The Question Is . .

essay

Zachary Zaitlin spent months preparing an application essay to send to five to seven colleges. In less than 500 words, he addressed a significant moment in his 17 years of life -- when he was able to affect a relative by playing the piano.

But when he picked up his application to Northwestern University two weeks ago, Zaitlin had four essay questions to choose from on the application. All were specific and thought-provoking. "I thought there would be an option to write whatever you want, but there wasn't," recalled Zaitlin, a senior at Thornton Academy who plans to study musicology. "I kind of panicked."

He has decided to tweak his prepared essay so that it will answer the following question:

"When asked by Pope Boniface VIII to prove his skill as an artist, Giotto (1267-1337) drew a perfect circle freehand. What seemingly simple action would demonstrate your ability or skill and how would it represent you?"

Northwestern's deadline is Jan. 1.
"When asked by Pope Boniface VIII to prove his skill as an artist, Giotto (1267-1337) drew a perfect circle freehand. What seemingly simple action would demonstrate your ability or skill and how would it represent you?"


High school seniors everywhere are tackling essay questions on their college applications, due in the coming months. With the number of applicants increasing, admissions officials and educators say more emphasis is being placed on the essay than ever. Applicants are expected not only to use spell-check, but to write an essay that will get noticed.

"The essay can tip somebody in, especially in a very competitive pool," said Steve Thomas, director of admissions at Colby College. "Something very well-written will be noticed."

About 63 percent of high school students are continuing on to college, compared with 49 percent in 1980. Of the large number of students applying to higher education, many have strong grades and resumes that make them competitive candidates for selective colleges.

Thomas, a former English teacher, said while an essay's spelling, grammar, style and syntax all count, "what stresses (students) out more than anything else is choosing a topic."

For many youths, writing a two-page statement that could determine where they spend the next four years of their life is a daunting task.

"There's a lot of pressure, but you can't be someone you're not," said Karen Stamieszkim, an 18-year-old Cape Elizabeth High School senior. "You have to write what's true to you."

Stamieszkim began thinking about her essay at the end of her junior year, something college consultants highly recommend. She decided to write an essay about her favorite activity, volunteering. For her early decision application to Yale, she included a more recent essay in response to the Sept. 11 terrorist attacks. "I started thinking about what is consistent in humanity," she said. "What makes me want to be a human being."

Sheila Adkins, a college counselor and owner of The College Connection, said essays are important because "it's the only way to project, beyond their scores, who they are." She advises students to write about one moment in their lives rather than an autobiography.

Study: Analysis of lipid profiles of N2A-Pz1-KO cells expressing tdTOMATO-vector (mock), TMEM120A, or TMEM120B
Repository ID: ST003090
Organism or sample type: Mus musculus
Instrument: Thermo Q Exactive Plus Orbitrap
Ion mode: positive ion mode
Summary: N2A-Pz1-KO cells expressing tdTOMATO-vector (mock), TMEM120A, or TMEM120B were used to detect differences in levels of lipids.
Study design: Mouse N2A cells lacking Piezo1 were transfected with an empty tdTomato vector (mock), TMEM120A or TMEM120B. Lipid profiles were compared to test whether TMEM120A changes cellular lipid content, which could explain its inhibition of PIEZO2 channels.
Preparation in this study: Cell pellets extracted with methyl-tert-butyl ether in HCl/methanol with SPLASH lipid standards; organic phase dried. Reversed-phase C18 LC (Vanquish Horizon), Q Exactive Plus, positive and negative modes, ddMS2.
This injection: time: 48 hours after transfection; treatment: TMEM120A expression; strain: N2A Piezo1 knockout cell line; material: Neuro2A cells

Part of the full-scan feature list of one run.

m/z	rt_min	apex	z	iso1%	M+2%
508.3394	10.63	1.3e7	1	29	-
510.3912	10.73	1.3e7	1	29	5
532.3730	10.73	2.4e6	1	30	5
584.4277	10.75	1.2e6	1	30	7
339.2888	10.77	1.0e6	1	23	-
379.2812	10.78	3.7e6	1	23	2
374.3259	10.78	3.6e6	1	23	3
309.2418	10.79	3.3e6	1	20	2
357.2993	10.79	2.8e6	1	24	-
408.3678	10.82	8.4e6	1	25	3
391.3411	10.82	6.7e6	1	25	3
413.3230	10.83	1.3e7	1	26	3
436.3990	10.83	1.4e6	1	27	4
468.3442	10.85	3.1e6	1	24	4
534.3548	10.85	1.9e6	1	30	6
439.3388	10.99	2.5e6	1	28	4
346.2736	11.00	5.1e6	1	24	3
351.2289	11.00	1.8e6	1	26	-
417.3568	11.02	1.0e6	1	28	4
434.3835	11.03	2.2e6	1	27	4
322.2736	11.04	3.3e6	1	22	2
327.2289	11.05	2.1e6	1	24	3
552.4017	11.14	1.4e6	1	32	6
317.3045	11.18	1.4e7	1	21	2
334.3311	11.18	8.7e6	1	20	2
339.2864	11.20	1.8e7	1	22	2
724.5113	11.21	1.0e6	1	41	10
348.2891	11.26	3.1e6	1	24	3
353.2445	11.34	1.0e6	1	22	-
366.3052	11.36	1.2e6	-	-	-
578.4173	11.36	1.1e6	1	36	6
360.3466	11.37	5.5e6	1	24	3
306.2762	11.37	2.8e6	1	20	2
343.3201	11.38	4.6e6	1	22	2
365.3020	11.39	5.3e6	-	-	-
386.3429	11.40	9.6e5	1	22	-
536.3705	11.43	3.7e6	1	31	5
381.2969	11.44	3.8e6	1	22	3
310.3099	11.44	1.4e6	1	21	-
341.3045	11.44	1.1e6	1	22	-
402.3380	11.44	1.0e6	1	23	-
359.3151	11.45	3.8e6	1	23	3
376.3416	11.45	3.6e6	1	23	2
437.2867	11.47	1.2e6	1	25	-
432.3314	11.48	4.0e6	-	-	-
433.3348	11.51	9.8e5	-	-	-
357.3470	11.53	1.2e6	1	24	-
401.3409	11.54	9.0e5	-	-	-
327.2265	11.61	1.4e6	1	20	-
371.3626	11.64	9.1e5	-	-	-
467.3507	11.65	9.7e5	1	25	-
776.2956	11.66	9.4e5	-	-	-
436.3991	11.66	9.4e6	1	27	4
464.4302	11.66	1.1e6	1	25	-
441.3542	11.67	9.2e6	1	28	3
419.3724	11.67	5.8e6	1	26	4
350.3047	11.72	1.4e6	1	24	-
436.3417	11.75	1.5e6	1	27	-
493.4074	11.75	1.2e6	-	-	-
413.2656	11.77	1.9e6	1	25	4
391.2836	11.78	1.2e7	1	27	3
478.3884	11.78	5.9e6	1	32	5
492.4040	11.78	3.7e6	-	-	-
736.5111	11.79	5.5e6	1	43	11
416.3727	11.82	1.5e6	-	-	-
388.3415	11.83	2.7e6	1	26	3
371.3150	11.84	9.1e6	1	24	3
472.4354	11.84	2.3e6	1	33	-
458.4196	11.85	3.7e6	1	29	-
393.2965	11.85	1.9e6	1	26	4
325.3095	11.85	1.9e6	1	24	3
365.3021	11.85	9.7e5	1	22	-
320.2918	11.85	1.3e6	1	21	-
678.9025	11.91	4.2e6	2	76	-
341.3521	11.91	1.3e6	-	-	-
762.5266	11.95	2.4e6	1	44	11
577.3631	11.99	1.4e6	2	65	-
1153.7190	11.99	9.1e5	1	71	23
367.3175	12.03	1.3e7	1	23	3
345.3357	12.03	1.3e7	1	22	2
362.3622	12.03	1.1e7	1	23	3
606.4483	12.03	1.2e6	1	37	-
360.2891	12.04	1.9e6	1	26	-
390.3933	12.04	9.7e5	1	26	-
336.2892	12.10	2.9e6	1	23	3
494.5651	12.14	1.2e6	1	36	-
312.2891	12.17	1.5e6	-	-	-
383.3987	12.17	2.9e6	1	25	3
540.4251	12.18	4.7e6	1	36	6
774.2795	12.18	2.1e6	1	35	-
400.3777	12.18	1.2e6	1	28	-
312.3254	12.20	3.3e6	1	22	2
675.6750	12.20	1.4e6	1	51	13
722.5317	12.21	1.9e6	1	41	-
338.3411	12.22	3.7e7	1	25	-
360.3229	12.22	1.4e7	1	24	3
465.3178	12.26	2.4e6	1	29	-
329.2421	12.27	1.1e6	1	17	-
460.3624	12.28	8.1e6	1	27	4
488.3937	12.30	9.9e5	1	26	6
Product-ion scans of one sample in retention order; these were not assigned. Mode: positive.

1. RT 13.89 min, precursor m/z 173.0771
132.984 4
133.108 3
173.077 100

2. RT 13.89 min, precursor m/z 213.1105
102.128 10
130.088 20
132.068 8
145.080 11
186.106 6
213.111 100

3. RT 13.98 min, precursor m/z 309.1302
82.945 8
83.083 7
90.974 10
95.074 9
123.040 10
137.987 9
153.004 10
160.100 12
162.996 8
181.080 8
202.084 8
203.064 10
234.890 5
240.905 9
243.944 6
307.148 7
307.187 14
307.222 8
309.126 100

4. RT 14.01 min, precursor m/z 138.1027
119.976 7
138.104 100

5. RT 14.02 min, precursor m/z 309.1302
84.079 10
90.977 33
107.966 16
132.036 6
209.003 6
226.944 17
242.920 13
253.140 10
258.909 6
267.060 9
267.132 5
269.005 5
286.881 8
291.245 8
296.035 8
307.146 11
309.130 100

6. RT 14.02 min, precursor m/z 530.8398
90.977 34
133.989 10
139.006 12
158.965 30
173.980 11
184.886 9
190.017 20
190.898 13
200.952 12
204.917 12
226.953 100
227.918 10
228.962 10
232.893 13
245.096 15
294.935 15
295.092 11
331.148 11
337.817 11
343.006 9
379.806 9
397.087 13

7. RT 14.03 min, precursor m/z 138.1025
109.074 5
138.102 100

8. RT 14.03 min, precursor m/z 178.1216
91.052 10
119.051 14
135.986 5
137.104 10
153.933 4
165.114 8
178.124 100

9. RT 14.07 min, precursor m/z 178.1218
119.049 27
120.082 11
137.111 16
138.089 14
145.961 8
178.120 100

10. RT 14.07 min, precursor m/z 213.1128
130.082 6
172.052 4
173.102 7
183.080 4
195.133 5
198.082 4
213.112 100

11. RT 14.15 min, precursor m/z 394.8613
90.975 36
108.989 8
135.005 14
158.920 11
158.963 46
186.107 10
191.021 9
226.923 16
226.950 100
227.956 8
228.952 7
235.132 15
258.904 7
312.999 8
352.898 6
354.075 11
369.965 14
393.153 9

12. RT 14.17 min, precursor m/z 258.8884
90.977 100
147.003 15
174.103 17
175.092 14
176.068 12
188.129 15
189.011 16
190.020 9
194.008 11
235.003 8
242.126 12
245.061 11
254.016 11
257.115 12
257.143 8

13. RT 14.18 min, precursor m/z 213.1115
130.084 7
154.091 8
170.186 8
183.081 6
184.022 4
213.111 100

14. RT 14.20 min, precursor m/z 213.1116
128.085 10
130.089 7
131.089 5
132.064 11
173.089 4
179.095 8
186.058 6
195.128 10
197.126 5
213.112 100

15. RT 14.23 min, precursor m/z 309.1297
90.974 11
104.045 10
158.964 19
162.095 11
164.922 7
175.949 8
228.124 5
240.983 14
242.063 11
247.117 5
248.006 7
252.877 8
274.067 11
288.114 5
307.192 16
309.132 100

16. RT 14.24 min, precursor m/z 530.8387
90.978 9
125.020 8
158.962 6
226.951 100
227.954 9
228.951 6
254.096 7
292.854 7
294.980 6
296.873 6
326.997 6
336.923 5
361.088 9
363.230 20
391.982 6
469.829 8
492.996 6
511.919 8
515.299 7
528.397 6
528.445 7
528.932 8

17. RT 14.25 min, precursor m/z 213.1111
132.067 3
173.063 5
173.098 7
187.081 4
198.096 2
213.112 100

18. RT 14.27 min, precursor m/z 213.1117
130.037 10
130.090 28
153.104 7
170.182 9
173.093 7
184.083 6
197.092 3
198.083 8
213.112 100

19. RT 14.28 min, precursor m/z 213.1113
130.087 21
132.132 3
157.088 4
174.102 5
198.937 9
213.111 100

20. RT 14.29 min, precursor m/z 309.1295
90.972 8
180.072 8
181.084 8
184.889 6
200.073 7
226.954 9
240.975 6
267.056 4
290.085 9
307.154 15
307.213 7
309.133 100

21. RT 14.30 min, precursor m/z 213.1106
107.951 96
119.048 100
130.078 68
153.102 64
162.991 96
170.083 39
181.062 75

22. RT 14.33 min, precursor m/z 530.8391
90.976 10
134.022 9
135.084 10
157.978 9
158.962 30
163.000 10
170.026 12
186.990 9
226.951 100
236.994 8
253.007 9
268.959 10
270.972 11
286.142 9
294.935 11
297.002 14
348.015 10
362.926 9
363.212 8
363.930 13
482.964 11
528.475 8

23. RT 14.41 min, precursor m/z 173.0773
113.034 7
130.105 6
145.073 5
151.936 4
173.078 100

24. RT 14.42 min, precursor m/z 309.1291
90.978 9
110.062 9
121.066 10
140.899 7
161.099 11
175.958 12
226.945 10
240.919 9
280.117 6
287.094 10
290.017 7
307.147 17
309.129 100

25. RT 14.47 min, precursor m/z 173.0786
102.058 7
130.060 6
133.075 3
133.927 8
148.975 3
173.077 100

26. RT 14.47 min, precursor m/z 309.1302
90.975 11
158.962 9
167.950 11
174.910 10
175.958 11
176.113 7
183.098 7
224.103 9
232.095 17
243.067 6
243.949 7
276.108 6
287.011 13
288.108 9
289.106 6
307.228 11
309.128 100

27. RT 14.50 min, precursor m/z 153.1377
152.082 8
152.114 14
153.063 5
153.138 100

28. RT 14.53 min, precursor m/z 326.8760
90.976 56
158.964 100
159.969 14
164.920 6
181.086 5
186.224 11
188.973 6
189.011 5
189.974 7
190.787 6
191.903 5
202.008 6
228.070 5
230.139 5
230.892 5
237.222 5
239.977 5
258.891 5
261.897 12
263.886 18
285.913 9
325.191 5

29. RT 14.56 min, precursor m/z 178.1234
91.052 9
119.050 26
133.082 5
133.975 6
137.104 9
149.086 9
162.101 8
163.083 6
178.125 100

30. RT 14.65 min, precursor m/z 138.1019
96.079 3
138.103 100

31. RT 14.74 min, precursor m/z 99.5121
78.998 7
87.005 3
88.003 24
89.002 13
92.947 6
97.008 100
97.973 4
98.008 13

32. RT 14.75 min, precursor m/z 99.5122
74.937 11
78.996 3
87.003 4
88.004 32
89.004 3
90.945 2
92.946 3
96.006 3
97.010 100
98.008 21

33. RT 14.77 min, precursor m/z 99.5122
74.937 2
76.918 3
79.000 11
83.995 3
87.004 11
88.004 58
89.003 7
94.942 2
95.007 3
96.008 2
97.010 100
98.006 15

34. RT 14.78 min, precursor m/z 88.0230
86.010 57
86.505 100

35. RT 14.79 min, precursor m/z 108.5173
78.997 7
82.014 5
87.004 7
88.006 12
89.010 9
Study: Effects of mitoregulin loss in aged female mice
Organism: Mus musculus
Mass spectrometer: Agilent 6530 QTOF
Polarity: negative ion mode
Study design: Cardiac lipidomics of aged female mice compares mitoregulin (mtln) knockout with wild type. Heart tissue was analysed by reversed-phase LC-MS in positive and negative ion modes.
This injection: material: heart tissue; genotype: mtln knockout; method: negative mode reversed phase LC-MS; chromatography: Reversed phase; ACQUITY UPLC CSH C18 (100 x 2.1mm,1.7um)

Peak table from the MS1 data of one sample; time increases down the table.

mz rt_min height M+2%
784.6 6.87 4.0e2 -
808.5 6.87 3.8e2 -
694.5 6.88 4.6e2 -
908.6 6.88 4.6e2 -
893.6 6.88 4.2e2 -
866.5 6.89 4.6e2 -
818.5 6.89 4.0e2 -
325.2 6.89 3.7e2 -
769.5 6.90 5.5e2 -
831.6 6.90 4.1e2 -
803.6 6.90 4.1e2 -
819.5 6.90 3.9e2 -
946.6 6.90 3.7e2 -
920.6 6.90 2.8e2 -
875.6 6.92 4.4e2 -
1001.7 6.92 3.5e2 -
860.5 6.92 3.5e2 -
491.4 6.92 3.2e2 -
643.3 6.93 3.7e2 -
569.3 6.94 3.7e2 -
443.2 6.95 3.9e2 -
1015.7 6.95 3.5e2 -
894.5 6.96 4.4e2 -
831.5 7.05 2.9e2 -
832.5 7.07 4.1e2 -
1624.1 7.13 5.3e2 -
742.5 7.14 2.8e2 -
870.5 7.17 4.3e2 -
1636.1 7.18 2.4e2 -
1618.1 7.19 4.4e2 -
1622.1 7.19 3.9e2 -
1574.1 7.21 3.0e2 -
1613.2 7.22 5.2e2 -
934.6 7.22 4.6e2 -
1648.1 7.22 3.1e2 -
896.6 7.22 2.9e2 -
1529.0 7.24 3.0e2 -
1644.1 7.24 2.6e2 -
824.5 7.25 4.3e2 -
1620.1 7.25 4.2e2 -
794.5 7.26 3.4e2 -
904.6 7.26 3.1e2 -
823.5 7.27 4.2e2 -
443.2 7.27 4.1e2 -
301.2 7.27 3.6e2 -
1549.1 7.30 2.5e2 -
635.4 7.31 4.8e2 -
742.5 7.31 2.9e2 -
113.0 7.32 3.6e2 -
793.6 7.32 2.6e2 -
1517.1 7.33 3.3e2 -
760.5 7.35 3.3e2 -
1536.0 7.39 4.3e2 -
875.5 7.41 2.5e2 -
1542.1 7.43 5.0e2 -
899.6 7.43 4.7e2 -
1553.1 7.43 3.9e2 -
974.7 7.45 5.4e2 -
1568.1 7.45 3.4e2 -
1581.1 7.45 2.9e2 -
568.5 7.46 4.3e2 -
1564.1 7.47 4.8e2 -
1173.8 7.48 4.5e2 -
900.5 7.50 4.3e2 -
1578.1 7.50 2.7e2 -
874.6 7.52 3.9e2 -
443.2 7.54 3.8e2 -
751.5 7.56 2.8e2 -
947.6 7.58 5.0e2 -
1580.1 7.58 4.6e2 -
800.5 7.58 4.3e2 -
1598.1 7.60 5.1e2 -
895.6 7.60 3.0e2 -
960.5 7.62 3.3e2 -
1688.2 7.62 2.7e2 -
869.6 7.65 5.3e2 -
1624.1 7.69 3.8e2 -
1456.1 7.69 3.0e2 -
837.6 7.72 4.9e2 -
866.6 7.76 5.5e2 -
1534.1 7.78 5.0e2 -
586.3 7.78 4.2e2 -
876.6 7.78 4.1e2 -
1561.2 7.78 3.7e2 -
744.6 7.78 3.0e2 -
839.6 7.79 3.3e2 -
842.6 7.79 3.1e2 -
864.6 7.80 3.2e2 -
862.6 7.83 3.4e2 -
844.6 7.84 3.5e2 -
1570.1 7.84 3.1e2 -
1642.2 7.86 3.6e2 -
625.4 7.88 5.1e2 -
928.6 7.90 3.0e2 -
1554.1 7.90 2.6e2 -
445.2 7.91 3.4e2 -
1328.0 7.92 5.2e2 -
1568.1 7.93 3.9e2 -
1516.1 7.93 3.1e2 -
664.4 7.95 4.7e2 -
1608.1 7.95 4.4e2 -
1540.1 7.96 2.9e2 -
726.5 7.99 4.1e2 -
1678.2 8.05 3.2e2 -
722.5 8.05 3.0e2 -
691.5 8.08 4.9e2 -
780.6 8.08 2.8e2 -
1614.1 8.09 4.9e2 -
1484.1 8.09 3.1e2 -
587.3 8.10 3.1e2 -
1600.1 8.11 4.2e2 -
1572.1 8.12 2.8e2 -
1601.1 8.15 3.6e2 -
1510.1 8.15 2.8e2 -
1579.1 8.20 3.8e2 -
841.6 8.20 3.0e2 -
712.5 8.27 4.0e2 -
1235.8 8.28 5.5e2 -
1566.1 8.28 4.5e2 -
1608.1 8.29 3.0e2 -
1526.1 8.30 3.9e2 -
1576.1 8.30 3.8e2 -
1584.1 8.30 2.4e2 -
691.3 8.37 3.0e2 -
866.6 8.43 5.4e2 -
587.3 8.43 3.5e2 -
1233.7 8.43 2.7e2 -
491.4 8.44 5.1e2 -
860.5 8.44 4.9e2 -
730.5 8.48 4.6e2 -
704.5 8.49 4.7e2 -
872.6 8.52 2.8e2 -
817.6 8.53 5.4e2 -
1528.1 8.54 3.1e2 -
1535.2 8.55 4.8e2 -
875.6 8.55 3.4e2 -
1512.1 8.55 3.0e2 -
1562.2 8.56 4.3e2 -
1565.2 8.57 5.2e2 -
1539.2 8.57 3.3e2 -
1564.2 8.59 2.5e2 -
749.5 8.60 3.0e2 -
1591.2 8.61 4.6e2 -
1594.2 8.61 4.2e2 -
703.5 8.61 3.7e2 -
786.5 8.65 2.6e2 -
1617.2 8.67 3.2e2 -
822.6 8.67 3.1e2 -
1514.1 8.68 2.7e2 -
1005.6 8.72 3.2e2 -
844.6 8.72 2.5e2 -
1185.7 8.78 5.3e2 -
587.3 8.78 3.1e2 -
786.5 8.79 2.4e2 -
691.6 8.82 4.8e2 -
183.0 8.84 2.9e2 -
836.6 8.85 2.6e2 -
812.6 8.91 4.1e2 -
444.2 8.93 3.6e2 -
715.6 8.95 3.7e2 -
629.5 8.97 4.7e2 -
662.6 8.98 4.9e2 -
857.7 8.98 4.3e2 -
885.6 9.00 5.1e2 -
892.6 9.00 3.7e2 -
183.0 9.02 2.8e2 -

While most schools allow students to choose their own topic or answer a general question, some of the more selective colleges have questions that leave some young heads spinning for hours.

"A lot of them were crazy, like 'what would you write on a fortune cookie,' " said Deering High School senior Arielle Adams. "I think a lot of schools are no longer depending on SAT scores, but who the person is on the application."
"If you were given five minutes of air time on national television, what would you talk about?"

Gary Canter, an education consultant and owner of College Placement Services, said students now apply to eight colleges instead of two or three to improve their chances of getting into a desirable school. As a result, selective schools are raising application fees and making their applications more rigorous because "they only want the most motivated kids."

"I counsel kids not to buy into that philosophy," said Canter. "To me, it's still a buyer's market."

Cheri Poulin, an English teacher at Thornton Academy and former college admissions officer, said most students want their essays to stand out from the stack, but they should use caution when writing about controversial topics.

"Think about the message you're sending," said Poulin. "There's a fine line between humor and inappropriateness."

The 18-year-old Adams, who is writing four different college essays, said she wants them to "express who I am, and be different, creative and original."

One of her essays reads like a personal ad, and in it Adams describes what kind of college would be her "perfect match." For her application to Northwestern, she is responding to this question: "If you were given five minutes of air time on national television, what would you talk about?"

She describes her answer as a "humorous" approach to a taboo subject.

"I'm writing about my period -- menstruation," said Adams. "There's a lot of things I'm interested in, but I know about my body best . . . It's something to think about and I'm passionate about (gender issues) too."


Selena Ricks can be contacted sricks@pressherald.com. Beth Murphy, library assistant, contributed research to this story.
Copyright © 2001 Blethen Maine Newspapers Inc.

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